The One Big Way Victoria’s Secret Helps the Entire Lingerie industry

Doutzen Kroes for Victoria’s Secret

Victoria’s Secret gets a lot of flak within the lingerie industry. “Icky Vicky” is one of their most common nicknames, and I don’t know a single lingerie blogger who’s given one of their bras a positive review. Their sizing chart makes no sense, and even though I wear a size they carry (a C cup), I don’t shop there anymore because the bras just don’t fit. Add in their problematic marketing, child labor issues and, most recently, the hosiery knockoff scandal, and well… let’s just say the VS PR team really earns their paycheck.

But that’s not what today’s article is about. For all of Victoria’s Secret’s problems, I think they fill a vital role within the lingerie industry and also within the lives of individual women.



I don’t know how it is in other countries, but in the US, Victoria’s Secret is the lingerie store. And they are most women’s first exposure to pretty, lacy, and (dare I say it?) sexy lingerie. Most department stores (think Macy’s and J.C. Penney’s) sell really boring underwear. Everything’s white, beige, or black. The only nylons are control top pantyhose. And every store carries the same 10 brands (which, coincidentally, are all owned by the same company… but more on that later). I remember being an early 20-something with a budding interest in pretty lingerie (this is pre-Gap Body, pre-Aerie, and pre-Lingerie Addict), and feeling like my choices were extremely limited. Except when I walked into a Victoria’s Secret.

With more than 1,000 stores in the US, Victoria’s Secret is everywhere. Every mall, shopping center, or downtown district has a VS. I grew up in a city with no lingerie boutiques (which is true for many women in America) and Victoria’s Secret was the only place to pick up anything remotely exciting. Not only did they have a larger lingerie selection than the department stores, the staff was consistently friendly, and, best of all, the prices were within even a student’s budget.

Now I’m not waxing poetic about VS. They’re not one of my top five places for lingerie shopping. But when you’re brand new to the intimates and don’t know where else to go or even how to even start, Victoria’s Secret can be a gateway to the world of lingerie.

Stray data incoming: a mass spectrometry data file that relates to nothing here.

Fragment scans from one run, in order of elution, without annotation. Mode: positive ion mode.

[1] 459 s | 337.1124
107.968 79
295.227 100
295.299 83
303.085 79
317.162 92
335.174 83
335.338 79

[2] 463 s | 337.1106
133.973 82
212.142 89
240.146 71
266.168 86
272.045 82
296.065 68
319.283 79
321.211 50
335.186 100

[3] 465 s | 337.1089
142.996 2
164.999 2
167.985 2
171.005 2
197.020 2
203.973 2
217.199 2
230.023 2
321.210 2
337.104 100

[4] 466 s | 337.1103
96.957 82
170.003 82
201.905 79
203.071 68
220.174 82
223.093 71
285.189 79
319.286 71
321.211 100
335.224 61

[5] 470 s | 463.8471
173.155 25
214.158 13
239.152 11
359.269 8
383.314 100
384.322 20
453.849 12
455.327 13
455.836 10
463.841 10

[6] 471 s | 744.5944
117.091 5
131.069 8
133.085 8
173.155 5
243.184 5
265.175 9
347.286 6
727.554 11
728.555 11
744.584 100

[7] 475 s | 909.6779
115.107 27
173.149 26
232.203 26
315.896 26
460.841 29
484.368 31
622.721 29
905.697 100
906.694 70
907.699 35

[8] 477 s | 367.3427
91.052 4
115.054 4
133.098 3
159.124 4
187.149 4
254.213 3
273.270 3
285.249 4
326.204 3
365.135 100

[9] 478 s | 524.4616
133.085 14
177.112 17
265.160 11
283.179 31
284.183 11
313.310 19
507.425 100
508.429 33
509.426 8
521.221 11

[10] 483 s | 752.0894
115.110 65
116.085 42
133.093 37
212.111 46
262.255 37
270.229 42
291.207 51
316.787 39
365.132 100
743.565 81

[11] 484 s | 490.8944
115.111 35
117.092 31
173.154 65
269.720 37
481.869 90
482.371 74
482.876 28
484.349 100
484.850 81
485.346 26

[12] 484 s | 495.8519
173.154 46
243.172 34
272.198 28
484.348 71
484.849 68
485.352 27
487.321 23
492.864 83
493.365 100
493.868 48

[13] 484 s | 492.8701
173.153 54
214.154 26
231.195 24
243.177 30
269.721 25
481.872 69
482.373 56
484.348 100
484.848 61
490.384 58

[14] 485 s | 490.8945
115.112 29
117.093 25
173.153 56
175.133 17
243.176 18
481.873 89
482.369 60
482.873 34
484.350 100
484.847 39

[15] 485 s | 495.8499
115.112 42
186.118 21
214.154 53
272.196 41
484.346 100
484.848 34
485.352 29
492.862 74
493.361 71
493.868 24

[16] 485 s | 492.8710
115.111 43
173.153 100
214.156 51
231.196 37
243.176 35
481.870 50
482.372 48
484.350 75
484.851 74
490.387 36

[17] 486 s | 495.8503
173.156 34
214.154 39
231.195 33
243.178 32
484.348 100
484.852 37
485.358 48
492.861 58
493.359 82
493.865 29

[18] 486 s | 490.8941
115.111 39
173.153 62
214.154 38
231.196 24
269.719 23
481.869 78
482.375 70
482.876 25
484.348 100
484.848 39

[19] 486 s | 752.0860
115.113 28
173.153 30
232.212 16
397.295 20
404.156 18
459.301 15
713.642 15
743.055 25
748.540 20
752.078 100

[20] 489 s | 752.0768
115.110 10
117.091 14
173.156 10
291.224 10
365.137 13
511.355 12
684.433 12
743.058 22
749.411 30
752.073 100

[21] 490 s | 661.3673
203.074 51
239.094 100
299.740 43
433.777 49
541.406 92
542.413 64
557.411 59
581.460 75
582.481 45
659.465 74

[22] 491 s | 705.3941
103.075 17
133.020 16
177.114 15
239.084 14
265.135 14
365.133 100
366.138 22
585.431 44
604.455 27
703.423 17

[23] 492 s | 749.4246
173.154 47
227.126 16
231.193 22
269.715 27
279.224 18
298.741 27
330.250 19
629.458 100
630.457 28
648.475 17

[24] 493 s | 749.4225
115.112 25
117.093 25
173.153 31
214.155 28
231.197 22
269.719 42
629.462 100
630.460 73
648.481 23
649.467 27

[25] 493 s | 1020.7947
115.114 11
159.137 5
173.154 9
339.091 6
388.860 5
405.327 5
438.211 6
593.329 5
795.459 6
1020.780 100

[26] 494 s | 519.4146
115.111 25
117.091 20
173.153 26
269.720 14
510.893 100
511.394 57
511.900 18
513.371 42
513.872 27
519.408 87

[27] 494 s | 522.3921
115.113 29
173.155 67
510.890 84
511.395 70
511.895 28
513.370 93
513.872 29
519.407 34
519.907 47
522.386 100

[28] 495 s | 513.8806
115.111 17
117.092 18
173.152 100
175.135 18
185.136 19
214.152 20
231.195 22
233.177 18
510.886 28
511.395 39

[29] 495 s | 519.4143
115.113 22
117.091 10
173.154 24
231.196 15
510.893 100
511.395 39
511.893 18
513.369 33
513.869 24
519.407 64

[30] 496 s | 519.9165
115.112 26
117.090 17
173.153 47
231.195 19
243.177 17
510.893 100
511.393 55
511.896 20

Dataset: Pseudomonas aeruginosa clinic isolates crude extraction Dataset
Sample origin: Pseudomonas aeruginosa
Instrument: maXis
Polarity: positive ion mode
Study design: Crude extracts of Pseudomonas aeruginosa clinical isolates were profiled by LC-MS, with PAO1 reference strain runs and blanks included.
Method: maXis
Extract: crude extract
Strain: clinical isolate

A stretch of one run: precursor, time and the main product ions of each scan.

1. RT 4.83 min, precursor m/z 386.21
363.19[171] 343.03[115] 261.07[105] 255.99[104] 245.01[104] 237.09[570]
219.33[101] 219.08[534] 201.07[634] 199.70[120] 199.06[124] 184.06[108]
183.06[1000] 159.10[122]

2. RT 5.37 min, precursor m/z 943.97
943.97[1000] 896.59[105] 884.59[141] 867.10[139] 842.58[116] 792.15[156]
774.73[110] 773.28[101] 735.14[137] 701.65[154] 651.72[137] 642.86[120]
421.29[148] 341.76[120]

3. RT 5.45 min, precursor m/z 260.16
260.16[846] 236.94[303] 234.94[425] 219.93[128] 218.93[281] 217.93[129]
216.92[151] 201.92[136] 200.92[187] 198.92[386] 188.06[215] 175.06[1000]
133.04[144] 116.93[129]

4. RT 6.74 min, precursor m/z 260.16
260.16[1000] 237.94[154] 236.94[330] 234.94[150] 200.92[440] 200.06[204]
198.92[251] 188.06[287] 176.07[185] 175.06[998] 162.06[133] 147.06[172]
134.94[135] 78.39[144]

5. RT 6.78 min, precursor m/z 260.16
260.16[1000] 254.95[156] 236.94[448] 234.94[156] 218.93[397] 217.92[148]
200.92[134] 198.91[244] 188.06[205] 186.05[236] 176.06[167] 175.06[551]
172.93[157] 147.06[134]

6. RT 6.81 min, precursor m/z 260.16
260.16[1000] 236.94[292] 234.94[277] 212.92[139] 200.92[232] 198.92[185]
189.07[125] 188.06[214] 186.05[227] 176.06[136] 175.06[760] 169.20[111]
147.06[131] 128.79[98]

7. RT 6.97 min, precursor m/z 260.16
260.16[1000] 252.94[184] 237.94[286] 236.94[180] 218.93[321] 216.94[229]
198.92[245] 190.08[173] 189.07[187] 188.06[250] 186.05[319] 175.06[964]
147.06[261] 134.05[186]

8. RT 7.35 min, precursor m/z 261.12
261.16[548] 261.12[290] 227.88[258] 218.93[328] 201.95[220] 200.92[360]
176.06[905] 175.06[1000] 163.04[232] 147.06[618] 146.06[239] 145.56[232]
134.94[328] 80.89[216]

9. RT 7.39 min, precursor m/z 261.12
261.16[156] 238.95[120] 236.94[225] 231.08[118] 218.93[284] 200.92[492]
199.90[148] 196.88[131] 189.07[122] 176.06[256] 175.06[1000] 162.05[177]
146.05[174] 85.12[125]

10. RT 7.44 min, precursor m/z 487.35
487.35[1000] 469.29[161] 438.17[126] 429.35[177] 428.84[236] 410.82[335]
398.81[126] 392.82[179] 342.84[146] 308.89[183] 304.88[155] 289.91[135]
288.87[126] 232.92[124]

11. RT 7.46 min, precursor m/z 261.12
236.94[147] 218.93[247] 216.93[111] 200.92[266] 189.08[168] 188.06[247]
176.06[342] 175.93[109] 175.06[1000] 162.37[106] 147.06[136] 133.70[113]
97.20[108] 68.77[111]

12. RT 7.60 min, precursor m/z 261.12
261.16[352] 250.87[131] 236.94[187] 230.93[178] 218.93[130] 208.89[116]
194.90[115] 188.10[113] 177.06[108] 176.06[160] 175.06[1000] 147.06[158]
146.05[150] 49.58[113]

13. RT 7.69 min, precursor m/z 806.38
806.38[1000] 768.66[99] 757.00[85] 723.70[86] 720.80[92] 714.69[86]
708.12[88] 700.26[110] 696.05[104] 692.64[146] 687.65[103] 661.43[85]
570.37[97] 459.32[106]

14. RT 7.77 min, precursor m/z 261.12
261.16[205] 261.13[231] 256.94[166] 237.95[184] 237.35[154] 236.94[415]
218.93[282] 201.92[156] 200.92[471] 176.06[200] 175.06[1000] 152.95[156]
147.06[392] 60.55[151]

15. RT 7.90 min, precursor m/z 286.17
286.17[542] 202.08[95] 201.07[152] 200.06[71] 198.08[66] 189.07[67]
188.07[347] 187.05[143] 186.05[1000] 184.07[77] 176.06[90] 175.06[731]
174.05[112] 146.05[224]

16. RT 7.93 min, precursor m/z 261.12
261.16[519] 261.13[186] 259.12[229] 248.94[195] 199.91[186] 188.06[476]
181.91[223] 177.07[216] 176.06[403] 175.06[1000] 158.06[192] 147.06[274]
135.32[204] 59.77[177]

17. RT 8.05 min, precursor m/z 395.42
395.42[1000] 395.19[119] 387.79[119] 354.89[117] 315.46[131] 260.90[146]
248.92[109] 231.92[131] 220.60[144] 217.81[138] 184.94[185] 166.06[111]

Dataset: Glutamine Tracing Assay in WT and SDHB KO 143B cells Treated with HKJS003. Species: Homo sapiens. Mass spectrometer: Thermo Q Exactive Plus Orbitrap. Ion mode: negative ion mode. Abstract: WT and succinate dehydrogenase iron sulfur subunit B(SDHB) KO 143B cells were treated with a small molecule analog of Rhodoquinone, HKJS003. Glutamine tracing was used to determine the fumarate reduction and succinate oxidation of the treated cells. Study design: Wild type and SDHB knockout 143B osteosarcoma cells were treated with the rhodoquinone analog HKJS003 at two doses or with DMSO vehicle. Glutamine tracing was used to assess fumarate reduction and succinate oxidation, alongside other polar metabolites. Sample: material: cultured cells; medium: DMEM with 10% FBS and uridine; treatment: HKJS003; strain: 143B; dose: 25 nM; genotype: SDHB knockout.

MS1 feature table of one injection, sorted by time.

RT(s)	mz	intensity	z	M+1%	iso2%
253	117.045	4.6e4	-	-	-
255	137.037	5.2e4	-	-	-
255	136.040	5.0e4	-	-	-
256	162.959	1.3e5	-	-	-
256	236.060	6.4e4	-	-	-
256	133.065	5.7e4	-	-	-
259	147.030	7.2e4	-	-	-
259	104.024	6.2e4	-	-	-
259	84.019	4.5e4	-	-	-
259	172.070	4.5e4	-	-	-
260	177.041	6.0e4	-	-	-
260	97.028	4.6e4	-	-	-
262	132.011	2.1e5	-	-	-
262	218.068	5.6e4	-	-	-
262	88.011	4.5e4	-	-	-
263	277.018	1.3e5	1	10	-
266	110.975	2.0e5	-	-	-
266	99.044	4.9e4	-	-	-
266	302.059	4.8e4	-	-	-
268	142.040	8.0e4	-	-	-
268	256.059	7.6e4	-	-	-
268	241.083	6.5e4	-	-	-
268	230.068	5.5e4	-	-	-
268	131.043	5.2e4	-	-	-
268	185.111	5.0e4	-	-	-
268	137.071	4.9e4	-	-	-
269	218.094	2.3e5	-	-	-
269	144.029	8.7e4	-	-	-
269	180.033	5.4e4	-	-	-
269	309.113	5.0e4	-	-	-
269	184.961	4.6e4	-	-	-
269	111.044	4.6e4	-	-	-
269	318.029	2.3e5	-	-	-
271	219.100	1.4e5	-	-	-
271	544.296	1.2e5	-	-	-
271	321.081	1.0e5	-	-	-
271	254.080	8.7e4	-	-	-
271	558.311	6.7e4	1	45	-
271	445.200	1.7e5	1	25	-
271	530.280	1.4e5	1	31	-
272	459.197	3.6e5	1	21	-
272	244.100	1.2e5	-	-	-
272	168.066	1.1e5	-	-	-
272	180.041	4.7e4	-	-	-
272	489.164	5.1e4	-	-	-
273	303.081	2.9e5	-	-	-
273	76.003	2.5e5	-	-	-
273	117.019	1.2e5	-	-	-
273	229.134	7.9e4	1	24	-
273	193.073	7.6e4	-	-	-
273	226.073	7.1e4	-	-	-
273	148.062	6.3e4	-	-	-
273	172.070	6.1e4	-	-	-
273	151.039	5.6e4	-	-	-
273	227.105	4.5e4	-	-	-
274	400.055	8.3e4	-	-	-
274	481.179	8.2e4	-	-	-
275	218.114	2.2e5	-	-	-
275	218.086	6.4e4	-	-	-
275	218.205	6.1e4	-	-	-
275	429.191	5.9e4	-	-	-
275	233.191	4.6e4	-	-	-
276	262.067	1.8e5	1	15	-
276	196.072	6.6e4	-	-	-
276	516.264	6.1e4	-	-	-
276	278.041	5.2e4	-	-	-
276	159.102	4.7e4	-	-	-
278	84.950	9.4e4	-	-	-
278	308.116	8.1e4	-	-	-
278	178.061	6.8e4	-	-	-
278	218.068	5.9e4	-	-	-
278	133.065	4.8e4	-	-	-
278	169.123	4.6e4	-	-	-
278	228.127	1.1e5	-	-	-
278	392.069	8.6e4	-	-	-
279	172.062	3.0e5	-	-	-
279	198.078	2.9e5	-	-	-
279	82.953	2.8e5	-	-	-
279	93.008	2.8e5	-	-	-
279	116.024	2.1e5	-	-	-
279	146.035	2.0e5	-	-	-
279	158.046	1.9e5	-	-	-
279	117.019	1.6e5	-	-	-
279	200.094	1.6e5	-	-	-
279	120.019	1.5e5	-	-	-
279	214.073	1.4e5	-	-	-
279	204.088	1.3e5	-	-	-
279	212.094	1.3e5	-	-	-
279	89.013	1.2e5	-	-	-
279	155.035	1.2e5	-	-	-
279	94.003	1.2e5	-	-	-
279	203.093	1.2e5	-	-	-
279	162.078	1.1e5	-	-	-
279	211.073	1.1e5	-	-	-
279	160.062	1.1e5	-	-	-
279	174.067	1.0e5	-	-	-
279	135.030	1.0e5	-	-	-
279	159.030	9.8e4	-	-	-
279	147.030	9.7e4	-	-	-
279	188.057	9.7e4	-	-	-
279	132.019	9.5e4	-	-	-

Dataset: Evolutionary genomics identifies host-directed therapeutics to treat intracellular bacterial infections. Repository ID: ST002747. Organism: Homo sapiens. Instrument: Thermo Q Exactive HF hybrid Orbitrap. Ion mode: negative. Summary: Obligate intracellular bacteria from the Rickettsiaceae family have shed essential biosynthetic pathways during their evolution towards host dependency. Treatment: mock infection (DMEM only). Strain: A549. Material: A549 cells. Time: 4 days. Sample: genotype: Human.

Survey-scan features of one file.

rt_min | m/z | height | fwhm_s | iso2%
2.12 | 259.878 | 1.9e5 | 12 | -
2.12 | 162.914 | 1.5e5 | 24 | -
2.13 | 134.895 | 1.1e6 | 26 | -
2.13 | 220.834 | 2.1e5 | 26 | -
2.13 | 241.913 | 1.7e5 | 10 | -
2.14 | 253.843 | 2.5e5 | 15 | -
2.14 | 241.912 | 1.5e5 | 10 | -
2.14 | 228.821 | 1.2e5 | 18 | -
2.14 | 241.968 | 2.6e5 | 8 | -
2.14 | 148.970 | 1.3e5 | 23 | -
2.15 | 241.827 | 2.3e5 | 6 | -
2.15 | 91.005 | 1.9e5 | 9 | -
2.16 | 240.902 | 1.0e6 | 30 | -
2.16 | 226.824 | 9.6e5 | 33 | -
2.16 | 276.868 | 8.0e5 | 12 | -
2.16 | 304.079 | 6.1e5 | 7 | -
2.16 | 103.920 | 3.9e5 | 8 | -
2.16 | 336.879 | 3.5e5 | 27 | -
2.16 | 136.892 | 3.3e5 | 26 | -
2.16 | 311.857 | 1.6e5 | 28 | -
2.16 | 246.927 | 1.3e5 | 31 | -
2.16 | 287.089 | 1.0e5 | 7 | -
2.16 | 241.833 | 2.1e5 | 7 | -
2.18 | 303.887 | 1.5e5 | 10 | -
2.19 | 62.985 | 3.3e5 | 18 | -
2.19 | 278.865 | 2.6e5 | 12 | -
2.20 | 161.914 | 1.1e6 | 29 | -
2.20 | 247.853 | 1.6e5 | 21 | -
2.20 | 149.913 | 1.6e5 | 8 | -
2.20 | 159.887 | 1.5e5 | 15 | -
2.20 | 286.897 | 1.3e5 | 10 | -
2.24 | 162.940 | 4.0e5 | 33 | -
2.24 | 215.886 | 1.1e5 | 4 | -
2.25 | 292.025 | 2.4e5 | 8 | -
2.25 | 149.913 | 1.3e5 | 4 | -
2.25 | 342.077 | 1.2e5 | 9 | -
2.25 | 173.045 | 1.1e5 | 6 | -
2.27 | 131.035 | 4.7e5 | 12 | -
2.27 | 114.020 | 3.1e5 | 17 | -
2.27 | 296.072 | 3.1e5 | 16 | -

To illustrate, when I was in college, lingerie boutiques felt very inaccessible to me. I didn’t know a good bra from a bad bra. I didn’t know why Bra X cost more than Bra Y. And I didn’t have a lot of money to spend on any of my clothes, including my underwear. Add in how the lingerie boutique experience can be a little uneven (especially, I think, if the sales staff has already decided you’re not a customer), and well, lingerie shopping can be extremely intimidating… especially for a newbie.

But when I shopped at VS, I felt like it was okay for me to “just look around,” and also felt like it was okay for me to explore all this new stuff I was interested in. I experimented with garter belts and thigh highs and cheeky panties and bustiers and bright colors and sheer lace and so much other stuff I couldn’t find elsewhere. Victoria’s Secret was literally my entry point to lingerie. I picked up my first “sexy” lingerie set from them. I bought many of my first bras from them (and looking back, was introduced to some of my favorite styles this way). I bought a ton of cute panties from them. And before I knew anything about Kiss Me Deadly or Huit or Wacoal or Hopeless or any other of the brands I know and love now, I had a place to buy lingerie that made me feel pretty.

Victoria’s Secret gets a lot of hate for their sizing practices, their over-emphasis on sexy, and the quality of their products (and rightly so), but I think they have another purpose in the industry at large, and that’s introducing women to lingerie. Victoria’s Secret helps make lingerie seem normal.

For me, Victoria’s Secret was the first hint that there could be something better out there for me to wear beneath my clothes. And honestly, I’m not sure I’d have even started a lingerie blog without a VS nearby to keep my interest going during those early days.

So what do you think, dear readers? Is Victoria’s Secret all bad or do they actually help the industry? I’d love to get your thoughts in the comments.

Mad Mimi Form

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Cora Harrington

Founder and Editor in Chief of The Lingerie Addict. I started TLA in a small studio apartment in 2008. Since then, it's become the leading lingerie blog in the world, and has been featured on the websites for Forbes, CNN, Time, Today, and Fox News. I believe lingerie is fashion too, and that every who wants it deserves gorgeous lingerie.